Blaming teachers for the quality of education is stupid. But in a democracy, it’s easy. In a classroom of thirty children, there is one teacher. The teacher is a client of the state, and a very important one. Ten of the children are bright and well-behaved and will work with the teacher in the learning process. Ten are marginal, but may learn something on a good day. Ten will get little from the experience and only conform because they have to, although this ten contains one to three who will disrupt the environment any chance they get. I’m talking about white kids here- the situation with NAMs would be worse.

The middle ten, and their parents, are the ones the conservative politicians are interested in as clients. The bottom ten and their parents don’t give a crap. The middle ten represent a part of society that wants “good schools” but is not really willing to take any responsibility for the learning process. If you tell them it’s the teacher’s fault, they may buy it.

Americans love education, but hate learning. Education in this sense is a passive process much like entertainment, where the student more or less just receives knowledge, wisdom, and love from the teacher and becomes a better person for it. Learning is an active work process, like physical training, in which the instructor can guide, sometimes motivate and harass but the results of which rest entirely on the trainee’s effort. Americans love coaches; but any coach who is not a fool concerns himself first with getting players with the most ability and natural potential. He isn’t such a fool as to believe he can take anyone and make them a winner.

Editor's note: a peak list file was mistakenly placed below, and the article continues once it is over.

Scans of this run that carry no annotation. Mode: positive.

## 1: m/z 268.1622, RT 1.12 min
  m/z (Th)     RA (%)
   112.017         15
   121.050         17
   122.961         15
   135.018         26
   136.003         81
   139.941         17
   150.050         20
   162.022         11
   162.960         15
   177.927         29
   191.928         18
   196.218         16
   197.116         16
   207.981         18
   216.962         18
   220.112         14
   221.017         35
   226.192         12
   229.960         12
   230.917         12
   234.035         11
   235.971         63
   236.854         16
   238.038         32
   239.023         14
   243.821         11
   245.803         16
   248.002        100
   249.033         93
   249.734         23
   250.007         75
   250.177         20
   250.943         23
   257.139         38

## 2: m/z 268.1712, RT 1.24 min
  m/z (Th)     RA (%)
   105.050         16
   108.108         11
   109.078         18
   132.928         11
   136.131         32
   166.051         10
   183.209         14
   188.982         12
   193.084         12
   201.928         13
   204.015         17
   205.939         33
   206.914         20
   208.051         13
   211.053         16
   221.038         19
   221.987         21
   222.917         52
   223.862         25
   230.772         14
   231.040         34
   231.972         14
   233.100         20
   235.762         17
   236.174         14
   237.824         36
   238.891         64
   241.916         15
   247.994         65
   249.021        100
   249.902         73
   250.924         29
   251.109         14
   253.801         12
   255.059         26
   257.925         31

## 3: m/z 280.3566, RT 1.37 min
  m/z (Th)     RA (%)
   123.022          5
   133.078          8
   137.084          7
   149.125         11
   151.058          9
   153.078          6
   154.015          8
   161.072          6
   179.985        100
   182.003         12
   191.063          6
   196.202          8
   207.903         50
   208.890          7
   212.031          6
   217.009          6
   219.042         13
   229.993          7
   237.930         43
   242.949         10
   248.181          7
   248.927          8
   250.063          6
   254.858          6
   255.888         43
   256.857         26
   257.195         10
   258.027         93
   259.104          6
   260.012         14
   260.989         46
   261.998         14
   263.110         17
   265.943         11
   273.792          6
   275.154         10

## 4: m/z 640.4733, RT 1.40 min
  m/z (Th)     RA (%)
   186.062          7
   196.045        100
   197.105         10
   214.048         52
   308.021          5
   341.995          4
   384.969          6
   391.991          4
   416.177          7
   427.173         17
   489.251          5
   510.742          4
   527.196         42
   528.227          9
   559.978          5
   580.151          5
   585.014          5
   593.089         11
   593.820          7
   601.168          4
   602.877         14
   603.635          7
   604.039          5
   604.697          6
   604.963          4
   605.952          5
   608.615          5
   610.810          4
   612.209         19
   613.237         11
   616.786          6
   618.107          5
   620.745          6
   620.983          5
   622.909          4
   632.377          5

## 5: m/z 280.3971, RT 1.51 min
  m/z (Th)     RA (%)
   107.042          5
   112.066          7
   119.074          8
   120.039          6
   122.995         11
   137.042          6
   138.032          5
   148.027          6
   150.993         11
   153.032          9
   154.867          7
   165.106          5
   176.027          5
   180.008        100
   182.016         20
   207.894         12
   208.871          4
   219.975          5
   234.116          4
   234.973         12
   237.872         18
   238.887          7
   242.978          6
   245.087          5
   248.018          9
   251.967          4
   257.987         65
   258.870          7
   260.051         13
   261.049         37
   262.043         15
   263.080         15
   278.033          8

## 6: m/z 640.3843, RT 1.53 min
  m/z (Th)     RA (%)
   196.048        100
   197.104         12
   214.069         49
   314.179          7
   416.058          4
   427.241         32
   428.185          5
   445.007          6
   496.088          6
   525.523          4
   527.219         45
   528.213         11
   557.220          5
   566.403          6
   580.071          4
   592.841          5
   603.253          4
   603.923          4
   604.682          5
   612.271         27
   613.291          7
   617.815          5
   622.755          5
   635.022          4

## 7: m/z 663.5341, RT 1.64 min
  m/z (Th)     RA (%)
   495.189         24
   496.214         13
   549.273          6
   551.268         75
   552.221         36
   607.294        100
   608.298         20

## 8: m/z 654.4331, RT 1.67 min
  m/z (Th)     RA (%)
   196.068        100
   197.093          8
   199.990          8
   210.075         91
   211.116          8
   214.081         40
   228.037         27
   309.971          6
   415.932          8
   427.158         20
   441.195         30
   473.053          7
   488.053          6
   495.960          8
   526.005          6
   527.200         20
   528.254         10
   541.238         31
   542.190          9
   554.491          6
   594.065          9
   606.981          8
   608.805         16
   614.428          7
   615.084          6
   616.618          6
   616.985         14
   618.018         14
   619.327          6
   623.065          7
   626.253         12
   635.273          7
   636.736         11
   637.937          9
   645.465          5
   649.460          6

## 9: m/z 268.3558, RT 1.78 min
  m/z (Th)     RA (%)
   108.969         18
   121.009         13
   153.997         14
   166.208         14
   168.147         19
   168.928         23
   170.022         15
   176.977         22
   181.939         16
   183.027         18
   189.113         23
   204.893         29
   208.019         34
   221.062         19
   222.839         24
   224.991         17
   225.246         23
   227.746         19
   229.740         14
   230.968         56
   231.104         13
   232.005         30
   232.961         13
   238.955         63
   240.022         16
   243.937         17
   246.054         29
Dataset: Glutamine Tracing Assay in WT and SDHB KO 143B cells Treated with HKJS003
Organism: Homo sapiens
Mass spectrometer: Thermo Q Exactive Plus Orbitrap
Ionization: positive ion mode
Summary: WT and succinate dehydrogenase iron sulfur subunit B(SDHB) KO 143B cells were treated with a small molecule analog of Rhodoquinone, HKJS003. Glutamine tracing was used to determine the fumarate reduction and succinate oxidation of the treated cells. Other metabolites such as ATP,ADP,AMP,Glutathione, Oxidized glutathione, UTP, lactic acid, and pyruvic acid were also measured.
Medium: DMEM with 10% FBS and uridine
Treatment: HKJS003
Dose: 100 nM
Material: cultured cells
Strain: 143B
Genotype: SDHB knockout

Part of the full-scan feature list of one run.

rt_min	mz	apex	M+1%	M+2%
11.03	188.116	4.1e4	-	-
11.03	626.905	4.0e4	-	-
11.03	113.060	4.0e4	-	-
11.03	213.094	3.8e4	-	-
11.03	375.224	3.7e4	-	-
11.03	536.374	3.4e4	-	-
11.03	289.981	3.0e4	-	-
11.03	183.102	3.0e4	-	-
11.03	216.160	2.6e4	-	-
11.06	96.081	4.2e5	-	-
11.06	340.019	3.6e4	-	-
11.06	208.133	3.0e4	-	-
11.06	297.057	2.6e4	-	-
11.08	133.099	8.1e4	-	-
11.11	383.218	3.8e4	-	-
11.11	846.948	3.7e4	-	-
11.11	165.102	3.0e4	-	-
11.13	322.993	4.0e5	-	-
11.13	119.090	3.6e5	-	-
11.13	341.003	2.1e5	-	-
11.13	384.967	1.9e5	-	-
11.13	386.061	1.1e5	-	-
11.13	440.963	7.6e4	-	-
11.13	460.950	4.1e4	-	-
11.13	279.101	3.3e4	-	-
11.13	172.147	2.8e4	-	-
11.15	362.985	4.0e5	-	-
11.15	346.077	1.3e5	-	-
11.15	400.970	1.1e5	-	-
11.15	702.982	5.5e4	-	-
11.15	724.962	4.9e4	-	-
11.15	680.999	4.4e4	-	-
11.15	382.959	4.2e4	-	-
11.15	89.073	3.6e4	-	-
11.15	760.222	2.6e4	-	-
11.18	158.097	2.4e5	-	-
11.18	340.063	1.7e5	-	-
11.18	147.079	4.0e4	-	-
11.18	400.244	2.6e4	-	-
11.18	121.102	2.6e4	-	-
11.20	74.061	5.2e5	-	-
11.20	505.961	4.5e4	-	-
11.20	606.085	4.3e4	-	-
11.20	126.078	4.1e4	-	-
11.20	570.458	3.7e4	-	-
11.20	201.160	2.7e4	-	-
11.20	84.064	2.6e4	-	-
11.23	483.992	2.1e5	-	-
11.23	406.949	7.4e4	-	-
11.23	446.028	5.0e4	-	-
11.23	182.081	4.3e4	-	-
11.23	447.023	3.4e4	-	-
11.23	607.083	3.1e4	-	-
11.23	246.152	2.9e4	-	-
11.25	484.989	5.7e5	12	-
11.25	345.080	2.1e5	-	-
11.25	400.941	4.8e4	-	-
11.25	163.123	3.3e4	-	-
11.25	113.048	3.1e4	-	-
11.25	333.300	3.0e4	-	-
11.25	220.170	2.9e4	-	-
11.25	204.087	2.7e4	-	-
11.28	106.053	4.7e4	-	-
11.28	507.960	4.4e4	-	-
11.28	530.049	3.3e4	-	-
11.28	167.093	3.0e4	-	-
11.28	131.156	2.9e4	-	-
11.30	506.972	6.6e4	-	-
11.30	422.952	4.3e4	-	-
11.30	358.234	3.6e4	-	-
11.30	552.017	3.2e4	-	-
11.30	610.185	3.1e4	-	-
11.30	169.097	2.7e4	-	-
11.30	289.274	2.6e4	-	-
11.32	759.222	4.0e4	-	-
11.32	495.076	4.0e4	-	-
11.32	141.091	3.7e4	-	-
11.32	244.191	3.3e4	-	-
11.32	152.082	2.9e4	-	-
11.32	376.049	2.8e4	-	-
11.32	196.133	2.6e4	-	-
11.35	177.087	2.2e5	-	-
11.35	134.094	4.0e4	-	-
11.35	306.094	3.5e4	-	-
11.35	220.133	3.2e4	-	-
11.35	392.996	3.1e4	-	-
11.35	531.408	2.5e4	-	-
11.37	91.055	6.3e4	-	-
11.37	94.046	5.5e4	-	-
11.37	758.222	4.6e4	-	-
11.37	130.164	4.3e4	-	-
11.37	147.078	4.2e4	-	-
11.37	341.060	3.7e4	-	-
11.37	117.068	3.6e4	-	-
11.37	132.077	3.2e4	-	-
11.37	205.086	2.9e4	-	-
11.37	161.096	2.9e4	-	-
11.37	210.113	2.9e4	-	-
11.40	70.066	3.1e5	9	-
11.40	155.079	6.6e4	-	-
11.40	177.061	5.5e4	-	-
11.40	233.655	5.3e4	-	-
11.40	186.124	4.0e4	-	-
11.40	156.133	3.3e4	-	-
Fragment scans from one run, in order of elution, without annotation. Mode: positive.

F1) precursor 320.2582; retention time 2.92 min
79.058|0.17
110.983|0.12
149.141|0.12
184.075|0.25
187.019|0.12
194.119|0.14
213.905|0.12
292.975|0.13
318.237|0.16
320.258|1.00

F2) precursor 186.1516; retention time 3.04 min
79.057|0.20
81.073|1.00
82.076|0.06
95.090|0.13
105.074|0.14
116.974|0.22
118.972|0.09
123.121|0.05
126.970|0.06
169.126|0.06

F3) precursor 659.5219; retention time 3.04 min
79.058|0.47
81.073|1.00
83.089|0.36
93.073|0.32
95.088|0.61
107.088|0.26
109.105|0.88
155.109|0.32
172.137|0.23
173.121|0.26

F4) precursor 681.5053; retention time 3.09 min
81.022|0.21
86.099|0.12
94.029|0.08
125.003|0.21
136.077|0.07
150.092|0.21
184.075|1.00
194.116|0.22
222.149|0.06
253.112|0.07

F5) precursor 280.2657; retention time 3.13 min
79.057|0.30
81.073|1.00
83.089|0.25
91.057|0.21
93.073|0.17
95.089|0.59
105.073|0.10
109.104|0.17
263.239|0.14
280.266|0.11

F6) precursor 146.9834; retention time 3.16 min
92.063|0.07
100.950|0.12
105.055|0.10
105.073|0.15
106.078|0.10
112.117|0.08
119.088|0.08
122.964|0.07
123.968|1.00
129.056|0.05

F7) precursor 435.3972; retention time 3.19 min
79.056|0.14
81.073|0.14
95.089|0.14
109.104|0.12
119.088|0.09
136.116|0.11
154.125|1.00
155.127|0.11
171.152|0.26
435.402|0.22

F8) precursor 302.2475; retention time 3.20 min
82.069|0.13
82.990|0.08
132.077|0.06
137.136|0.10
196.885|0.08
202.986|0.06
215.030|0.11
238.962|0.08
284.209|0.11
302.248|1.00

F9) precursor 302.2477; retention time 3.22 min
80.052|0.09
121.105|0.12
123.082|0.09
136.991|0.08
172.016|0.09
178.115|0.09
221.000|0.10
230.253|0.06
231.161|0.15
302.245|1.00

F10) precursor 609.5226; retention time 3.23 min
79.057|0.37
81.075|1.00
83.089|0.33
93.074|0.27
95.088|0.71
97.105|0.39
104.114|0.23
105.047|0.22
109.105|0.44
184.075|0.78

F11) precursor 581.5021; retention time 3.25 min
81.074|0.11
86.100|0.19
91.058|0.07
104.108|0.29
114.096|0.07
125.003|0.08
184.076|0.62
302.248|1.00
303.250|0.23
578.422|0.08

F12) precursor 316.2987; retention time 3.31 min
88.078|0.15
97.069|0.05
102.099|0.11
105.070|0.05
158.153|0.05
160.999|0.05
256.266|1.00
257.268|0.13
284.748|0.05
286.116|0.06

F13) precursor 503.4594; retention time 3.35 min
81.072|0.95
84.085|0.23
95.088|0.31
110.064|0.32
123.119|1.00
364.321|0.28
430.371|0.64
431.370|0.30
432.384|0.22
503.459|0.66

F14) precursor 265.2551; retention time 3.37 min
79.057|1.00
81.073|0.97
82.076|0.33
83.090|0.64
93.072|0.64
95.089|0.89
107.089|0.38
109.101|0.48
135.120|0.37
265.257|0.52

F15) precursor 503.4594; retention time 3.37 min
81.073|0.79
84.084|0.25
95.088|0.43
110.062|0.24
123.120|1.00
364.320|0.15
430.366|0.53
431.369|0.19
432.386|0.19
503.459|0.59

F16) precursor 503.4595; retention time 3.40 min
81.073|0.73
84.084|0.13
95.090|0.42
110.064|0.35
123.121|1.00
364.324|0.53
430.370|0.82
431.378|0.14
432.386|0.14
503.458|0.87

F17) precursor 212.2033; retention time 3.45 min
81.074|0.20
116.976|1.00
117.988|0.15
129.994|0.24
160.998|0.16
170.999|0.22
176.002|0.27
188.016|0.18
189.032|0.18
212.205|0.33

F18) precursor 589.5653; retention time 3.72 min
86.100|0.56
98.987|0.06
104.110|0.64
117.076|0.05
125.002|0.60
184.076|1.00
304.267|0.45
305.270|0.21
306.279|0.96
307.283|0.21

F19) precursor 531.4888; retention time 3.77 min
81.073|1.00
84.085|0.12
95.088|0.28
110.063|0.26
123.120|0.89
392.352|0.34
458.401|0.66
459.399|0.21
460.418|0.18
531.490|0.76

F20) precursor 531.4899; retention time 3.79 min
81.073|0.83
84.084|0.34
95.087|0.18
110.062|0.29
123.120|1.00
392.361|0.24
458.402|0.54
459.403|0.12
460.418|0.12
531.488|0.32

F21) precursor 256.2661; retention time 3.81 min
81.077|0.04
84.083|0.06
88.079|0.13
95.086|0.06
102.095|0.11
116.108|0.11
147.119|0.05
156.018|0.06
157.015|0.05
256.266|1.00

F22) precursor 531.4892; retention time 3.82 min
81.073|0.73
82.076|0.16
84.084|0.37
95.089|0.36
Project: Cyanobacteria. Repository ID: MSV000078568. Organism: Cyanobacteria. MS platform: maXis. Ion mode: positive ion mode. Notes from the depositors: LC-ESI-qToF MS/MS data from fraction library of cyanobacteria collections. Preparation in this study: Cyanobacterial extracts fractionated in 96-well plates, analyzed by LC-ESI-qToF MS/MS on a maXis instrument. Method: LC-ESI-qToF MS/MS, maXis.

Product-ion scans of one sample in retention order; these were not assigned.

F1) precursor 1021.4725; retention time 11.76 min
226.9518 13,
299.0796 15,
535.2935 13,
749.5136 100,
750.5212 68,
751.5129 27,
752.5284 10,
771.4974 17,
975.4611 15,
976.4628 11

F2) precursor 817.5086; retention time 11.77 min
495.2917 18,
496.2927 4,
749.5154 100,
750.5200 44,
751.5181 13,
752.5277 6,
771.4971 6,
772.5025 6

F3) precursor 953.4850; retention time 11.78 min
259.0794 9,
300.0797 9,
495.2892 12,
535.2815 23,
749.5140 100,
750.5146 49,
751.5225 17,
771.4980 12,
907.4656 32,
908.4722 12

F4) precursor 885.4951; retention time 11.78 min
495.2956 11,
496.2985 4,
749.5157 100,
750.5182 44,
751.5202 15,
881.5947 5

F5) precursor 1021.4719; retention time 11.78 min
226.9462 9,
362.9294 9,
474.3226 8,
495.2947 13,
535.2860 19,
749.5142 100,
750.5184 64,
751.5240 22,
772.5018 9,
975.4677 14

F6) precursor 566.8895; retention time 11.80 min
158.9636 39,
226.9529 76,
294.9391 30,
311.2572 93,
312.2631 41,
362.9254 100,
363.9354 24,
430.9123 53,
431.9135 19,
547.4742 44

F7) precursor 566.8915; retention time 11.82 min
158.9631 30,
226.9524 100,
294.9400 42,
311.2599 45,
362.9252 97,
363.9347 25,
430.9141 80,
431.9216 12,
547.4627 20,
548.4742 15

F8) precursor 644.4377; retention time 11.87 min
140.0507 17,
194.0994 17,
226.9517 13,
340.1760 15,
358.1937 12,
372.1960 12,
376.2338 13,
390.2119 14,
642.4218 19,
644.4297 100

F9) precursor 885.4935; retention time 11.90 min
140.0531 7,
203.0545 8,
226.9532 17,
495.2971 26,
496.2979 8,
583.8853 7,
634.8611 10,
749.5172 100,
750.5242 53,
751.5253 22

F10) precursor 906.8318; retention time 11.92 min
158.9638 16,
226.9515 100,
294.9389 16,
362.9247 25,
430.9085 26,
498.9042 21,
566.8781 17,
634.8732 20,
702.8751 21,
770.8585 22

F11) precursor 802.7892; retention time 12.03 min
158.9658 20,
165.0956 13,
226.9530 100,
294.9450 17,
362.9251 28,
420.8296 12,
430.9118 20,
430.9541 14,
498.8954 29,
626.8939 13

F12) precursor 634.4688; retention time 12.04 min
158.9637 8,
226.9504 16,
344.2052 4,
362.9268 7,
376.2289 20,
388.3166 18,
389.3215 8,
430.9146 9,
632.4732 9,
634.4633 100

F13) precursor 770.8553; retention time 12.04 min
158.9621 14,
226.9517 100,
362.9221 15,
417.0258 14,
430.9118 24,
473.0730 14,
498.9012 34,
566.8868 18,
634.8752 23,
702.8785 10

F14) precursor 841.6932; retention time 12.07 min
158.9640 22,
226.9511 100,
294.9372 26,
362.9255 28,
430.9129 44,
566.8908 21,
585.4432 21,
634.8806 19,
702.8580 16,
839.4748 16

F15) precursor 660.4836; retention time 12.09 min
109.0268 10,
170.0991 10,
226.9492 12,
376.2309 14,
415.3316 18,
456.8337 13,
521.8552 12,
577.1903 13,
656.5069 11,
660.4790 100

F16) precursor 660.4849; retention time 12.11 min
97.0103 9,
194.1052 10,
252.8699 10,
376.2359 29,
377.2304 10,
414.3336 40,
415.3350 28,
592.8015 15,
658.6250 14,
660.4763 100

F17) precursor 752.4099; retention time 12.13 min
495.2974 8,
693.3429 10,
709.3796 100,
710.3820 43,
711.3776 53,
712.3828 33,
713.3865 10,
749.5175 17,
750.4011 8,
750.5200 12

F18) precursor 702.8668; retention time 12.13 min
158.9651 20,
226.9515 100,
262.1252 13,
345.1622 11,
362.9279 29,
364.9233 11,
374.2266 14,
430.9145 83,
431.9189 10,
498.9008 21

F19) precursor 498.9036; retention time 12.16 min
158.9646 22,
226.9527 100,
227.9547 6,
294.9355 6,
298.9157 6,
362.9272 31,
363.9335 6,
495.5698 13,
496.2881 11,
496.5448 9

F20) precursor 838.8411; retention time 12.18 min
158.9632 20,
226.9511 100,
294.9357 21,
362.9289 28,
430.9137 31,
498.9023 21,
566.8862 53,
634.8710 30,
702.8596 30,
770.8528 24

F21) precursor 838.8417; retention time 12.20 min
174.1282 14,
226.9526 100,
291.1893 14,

Classroom education up to the second year of college is based on the lecture method. A teacher presents a lesson to a group, who listen and learn. Depending on the class size and quality of the students some questions will be allowed that may produce additional learning for students other than the questioner. At more advanced or higher quality school, reading will be expected, and the lecture may simply be a supplement or a chance to ask questions about the reading.

This type of instruction is good for imparting information to a large number of people at a relatively low cost. It’s regimented and impersonal though, and doesn’t provide much more for the motivated student than just reading. For an unmotivated student who is willing to pay attention, he will learn something, but it is unlikely to expect this type of instruction will lead to great things for him or great benefits for society.